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Moss Inc. Gathers Booth Traffic With Trendy Exhibit Graphics

Display features tensioned fabric; company discusses exhibit trends



Founded in 1975, Moss Inc. (headquartered in Belfast, ME, with production locations worldwide) transitioned its core business from recreational tents to tradeshow displays in the early 1990s. Today, the company operates more than 180,000 sq. ft. of production space, and employs 250.

Jana McQuilkin, the company’s marketing manager, referenced a single technological innovation that has transformed the exhibit-graphics market: silicone-edge graphics (SEG). Such graphics contain a silicone bead that slides within a groove in an extrusion. Thus, SEG systems comprise frames that are completely covered by graphics.

“[SEG] became popular for both aesthetic and economic reasons,” she said. “Rectilinear shapes [polygons with all right-angle edges] became popular, and such designs achieve clean lines with simple, metal extrusions. Also, the graphics are easy to install and remove, which saves on labor costs and makes updating booth designs easy.”

However, Moss countered the rectilinear-shape trend to create a dynamic shape for its 30 x 20-ft., Revitalize booth, which was displayed at this year’s Exhibitor Conference. The company’s NYC-based Pink Design developed the booth graphics. Moss fabricated the booth components with Fisher Textiles’ Performance Stretch fabric, a 5.7-oz/sq. yd. material that comprises 95% polyester and 5% Spandex®. The graphics were printed with the company’s EFI-VUTEk FabriVu® dye-sublimation printer, and installed over Moss’ round-profile tubing. Cables suspended from the roof support the structure. One of the company’s Radiance lightboxes complements the message.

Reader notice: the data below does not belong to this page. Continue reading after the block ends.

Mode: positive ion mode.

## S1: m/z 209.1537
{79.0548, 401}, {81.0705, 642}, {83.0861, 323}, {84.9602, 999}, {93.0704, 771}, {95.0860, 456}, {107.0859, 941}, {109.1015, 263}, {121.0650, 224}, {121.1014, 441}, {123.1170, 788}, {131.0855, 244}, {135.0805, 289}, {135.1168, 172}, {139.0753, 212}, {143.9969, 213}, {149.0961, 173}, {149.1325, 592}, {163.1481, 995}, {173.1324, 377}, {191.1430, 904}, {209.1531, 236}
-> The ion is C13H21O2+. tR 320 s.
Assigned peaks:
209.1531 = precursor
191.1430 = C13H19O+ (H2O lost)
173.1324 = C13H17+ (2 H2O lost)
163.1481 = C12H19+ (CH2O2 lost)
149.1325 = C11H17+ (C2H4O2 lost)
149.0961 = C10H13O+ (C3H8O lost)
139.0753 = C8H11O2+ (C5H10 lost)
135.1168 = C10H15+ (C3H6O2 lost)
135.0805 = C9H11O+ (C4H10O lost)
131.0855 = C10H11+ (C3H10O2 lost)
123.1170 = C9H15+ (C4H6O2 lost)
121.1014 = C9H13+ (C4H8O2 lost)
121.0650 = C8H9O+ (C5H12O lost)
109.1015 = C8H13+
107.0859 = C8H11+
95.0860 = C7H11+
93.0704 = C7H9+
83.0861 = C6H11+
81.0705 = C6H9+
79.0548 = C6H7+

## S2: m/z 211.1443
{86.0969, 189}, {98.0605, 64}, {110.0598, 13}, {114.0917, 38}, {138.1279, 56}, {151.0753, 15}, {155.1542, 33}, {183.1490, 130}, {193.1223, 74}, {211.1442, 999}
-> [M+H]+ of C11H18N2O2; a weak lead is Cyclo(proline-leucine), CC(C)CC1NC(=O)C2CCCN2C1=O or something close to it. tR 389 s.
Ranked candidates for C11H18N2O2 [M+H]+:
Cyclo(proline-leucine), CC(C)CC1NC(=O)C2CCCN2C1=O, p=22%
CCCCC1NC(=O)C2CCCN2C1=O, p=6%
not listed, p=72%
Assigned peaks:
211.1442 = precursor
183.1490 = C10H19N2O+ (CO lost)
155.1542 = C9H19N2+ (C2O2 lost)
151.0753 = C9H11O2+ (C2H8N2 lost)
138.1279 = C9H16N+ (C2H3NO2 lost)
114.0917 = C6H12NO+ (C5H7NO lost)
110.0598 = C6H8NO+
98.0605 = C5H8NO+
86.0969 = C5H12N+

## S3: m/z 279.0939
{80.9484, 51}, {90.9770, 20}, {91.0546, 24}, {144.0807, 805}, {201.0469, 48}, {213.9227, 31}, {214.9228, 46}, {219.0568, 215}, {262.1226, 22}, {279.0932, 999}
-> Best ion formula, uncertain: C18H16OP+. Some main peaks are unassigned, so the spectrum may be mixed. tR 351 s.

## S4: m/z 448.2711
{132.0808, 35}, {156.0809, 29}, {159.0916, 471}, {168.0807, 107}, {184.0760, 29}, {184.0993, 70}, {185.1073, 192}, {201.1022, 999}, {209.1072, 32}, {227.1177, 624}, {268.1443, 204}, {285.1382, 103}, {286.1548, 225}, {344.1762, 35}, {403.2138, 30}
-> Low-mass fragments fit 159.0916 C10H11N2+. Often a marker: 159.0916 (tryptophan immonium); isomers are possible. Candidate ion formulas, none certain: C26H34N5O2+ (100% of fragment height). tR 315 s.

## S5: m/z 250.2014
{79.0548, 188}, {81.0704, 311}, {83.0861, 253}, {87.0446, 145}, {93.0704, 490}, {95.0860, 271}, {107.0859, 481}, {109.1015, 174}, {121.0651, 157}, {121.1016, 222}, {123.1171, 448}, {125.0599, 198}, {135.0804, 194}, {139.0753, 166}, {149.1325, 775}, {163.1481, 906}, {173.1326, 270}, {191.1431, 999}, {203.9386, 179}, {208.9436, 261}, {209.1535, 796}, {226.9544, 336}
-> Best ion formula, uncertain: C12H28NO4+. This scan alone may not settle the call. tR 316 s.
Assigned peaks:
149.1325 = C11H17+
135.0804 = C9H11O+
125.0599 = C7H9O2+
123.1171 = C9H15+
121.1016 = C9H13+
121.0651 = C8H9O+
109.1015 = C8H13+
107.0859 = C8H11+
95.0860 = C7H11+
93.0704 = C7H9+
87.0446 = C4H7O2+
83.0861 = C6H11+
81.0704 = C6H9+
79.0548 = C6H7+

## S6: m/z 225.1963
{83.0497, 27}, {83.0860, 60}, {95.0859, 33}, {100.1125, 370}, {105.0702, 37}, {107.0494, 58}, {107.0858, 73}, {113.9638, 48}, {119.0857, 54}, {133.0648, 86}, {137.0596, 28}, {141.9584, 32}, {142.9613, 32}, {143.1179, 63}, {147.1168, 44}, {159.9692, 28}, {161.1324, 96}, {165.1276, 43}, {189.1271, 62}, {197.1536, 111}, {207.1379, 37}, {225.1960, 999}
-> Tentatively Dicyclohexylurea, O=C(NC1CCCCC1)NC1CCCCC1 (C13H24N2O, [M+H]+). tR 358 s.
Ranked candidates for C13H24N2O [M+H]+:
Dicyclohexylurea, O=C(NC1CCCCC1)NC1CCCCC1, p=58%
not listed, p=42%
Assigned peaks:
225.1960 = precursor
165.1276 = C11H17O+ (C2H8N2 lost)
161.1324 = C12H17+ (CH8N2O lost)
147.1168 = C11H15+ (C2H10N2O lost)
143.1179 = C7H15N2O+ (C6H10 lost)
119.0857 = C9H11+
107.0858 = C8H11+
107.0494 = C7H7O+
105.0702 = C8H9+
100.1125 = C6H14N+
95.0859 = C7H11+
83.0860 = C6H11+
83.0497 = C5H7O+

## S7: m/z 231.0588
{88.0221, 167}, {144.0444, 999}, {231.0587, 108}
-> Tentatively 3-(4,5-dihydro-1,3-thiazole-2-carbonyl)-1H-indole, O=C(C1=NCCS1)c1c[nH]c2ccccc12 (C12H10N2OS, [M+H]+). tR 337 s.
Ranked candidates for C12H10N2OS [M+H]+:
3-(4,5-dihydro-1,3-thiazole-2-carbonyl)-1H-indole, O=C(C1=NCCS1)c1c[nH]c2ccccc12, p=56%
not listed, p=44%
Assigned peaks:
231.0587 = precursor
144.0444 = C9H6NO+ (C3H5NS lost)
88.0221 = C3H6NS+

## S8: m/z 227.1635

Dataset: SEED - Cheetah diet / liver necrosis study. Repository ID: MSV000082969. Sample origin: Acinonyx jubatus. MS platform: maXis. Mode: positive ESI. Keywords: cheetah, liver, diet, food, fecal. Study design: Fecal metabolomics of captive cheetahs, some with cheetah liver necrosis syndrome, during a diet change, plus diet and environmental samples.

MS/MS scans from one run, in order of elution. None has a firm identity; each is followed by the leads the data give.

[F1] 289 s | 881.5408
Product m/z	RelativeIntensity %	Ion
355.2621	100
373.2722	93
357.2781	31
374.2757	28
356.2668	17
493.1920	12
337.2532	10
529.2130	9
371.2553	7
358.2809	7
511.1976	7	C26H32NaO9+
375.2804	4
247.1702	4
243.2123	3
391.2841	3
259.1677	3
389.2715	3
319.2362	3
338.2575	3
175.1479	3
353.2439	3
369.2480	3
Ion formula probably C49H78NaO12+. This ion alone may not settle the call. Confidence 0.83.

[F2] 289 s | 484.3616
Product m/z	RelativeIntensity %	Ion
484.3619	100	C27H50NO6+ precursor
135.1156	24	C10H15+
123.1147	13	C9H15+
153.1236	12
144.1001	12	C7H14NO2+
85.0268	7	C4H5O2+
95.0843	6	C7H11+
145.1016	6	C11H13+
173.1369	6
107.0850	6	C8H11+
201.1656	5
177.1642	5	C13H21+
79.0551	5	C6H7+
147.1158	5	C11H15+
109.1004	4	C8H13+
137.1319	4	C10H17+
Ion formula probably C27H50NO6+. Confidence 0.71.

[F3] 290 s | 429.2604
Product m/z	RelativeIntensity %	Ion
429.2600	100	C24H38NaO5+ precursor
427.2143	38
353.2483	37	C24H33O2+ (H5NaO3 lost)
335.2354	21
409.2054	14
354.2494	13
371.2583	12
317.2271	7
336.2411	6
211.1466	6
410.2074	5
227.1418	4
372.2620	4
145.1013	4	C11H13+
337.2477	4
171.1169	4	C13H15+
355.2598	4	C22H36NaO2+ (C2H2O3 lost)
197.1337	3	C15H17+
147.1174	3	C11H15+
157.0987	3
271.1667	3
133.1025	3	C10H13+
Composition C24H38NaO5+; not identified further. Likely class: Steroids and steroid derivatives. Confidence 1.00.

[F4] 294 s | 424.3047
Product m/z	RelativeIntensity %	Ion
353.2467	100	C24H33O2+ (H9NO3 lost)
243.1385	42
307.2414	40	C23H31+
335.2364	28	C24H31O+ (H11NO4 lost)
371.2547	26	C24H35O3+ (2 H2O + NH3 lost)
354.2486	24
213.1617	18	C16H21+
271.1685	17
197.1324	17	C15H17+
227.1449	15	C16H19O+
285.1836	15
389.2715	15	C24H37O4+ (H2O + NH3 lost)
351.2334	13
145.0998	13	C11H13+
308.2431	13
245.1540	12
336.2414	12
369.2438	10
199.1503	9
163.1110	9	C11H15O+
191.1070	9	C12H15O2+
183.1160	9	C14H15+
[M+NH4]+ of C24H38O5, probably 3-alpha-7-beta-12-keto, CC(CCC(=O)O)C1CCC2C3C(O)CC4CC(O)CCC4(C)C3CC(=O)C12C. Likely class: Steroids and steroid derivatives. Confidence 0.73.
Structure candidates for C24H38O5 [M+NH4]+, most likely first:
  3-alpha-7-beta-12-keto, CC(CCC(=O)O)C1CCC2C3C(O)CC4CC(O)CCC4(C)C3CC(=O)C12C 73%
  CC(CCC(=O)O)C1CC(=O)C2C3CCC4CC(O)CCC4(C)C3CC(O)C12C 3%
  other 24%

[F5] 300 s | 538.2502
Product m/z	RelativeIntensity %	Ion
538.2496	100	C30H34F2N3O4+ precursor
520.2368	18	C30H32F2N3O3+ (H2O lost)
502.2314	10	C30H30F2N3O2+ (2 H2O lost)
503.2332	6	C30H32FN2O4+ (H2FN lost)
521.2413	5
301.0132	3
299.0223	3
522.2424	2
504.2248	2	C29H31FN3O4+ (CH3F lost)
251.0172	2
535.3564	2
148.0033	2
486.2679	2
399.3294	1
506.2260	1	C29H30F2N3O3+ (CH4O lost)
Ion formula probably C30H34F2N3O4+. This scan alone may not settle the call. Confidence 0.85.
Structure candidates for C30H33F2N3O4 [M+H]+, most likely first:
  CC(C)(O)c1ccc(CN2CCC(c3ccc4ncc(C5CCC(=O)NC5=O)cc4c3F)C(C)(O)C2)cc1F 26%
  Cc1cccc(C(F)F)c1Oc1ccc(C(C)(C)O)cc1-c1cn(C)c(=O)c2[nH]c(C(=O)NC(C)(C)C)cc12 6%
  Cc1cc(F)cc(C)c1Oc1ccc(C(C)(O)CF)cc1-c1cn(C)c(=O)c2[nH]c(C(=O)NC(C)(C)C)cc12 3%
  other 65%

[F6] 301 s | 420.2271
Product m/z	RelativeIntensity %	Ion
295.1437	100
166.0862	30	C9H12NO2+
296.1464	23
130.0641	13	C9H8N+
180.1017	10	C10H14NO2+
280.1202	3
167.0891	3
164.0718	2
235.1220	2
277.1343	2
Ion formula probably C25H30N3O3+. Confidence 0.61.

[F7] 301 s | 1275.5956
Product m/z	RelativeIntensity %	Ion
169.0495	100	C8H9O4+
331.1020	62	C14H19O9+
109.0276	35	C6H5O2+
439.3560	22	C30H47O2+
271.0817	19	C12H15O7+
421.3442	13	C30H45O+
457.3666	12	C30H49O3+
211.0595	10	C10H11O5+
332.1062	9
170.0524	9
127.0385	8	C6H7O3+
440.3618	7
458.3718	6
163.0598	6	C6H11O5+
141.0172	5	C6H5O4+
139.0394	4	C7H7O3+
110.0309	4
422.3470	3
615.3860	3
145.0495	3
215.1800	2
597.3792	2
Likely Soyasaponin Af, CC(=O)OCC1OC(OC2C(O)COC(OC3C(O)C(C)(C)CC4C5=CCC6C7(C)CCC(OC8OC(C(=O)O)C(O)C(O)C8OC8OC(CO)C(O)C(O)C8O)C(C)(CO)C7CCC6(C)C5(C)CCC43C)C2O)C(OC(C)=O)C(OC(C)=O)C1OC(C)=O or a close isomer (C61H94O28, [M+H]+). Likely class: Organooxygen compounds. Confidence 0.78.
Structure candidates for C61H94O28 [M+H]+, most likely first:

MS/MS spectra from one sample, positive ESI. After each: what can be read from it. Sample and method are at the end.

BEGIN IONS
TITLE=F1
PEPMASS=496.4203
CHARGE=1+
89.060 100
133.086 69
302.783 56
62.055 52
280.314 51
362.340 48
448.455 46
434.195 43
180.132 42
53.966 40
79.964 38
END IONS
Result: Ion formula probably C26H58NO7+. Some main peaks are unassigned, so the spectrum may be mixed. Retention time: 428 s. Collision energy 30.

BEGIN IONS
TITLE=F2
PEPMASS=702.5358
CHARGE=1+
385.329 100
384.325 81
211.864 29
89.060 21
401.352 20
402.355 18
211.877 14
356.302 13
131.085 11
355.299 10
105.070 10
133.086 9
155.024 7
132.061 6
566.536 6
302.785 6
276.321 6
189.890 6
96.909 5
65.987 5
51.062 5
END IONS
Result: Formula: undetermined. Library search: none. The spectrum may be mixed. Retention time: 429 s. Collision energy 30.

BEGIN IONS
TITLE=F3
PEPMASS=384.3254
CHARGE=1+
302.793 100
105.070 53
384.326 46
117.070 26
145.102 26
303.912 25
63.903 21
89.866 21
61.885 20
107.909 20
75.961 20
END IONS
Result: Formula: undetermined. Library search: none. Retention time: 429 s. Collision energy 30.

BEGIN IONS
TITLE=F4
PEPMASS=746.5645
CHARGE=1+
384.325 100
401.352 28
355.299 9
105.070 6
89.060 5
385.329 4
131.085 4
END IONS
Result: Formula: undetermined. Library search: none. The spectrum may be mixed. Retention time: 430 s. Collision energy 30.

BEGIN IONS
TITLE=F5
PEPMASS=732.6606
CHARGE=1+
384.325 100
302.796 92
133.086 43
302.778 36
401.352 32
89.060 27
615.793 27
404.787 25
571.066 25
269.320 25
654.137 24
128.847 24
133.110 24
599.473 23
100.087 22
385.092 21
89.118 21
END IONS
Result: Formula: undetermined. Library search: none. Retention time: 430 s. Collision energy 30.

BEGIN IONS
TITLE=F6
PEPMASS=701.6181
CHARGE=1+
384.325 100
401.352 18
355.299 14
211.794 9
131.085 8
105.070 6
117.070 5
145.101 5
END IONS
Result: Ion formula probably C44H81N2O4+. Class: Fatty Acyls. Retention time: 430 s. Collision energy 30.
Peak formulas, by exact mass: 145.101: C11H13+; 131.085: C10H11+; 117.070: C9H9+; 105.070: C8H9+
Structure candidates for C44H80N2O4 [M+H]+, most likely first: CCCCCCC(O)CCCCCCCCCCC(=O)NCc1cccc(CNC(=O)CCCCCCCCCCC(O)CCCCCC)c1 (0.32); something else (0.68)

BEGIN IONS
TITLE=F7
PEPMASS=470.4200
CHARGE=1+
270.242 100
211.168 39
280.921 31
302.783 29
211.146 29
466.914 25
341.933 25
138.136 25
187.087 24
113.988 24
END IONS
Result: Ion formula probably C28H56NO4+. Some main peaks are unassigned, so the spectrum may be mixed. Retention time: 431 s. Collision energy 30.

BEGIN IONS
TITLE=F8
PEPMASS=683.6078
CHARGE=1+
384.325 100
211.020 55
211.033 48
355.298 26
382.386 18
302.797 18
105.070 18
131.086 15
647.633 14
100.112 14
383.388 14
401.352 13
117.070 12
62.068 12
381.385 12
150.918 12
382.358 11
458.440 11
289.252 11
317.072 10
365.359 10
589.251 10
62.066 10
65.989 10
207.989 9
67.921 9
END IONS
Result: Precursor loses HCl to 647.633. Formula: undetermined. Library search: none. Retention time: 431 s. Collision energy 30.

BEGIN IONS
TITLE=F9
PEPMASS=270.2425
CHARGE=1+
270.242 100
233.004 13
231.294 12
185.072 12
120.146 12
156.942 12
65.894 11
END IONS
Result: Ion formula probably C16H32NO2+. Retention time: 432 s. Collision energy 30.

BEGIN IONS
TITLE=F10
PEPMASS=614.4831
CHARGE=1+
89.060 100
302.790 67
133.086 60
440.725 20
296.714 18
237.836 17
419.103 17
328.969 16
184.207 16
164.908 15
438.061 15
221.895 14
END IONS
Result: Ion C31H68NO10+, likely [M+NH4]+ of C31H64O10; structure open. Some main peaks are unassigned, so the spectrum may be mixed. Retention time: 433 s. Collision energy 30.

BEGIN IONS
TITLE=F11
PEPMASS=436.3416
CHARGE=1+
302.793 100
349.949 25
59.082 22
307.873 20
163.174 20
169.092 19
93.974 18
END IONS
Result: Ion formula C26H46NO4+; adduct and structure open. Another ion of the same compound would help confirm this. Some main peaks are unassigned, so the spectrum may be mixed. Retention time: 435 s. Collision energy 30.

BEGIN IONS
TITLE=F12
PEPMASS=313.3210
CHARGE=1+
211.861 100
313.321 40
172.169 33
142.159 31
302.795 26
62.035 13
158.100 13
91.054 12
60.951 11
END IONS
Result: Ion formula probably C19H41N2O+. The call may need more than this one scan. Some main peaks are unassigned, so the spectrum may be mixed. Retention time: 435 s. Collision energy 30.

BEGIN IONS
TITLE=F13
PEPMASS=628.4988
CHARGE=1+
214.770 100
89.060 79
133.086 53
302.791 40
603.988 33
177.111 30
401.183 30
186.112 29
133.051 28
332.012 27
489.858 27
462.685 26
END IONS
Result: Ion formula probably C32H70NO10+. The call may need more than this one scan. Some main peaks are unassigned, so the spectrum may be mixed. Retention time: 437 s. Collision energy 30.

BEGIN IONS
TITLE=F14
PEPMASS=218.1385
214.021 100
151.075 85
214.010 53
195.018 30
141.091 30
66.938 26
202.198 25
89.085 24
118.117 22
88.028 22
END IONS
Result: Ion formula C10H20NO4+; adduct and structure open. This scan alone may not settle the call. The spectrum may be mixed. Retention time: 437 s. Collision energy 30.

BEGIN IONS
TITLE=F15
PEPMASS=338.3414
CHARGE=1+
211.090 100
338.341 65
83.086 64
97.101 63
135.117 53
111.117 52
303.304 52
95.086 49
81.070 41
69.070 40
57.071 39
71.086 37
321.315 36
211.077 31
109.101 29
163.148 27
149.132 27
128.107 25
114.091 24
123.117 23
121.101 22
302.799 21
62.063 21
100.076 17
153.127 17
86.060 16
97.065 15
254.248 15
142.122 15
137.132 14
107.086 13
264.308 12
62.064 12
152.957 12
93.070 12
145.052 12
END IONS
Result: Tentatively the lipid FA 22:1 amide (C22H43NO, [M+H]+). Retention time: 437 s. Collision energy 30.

“The booth messaging reflects an important value proposition,” McQuilkin said. “Fabric architecture is a cost-effective way to refresh a company’s image by adding new graphics to existing properties.”
She noted several trends that have altered many exhibit-graphic compositions:

• The use of interactive touchscreens and kiosks to engage visitors – McQuilkin said many exhibitors simply display product images on monitors or iPads in lieu of shipping materials – as well as projection and lighting to more effectively stage products when they’re in booth spaces;
• Adding QR codes to encourage booth guests to virtually connect with the exhibit’s brand;
• And, as always, “green” considerations, such as reducing energy through LED illumination, using materials that reduce petrol consumption (both through specifying material with less PVC, and requiring less fuel to be used for transport) and the use of such recycled-content materials as polyester and aluminum.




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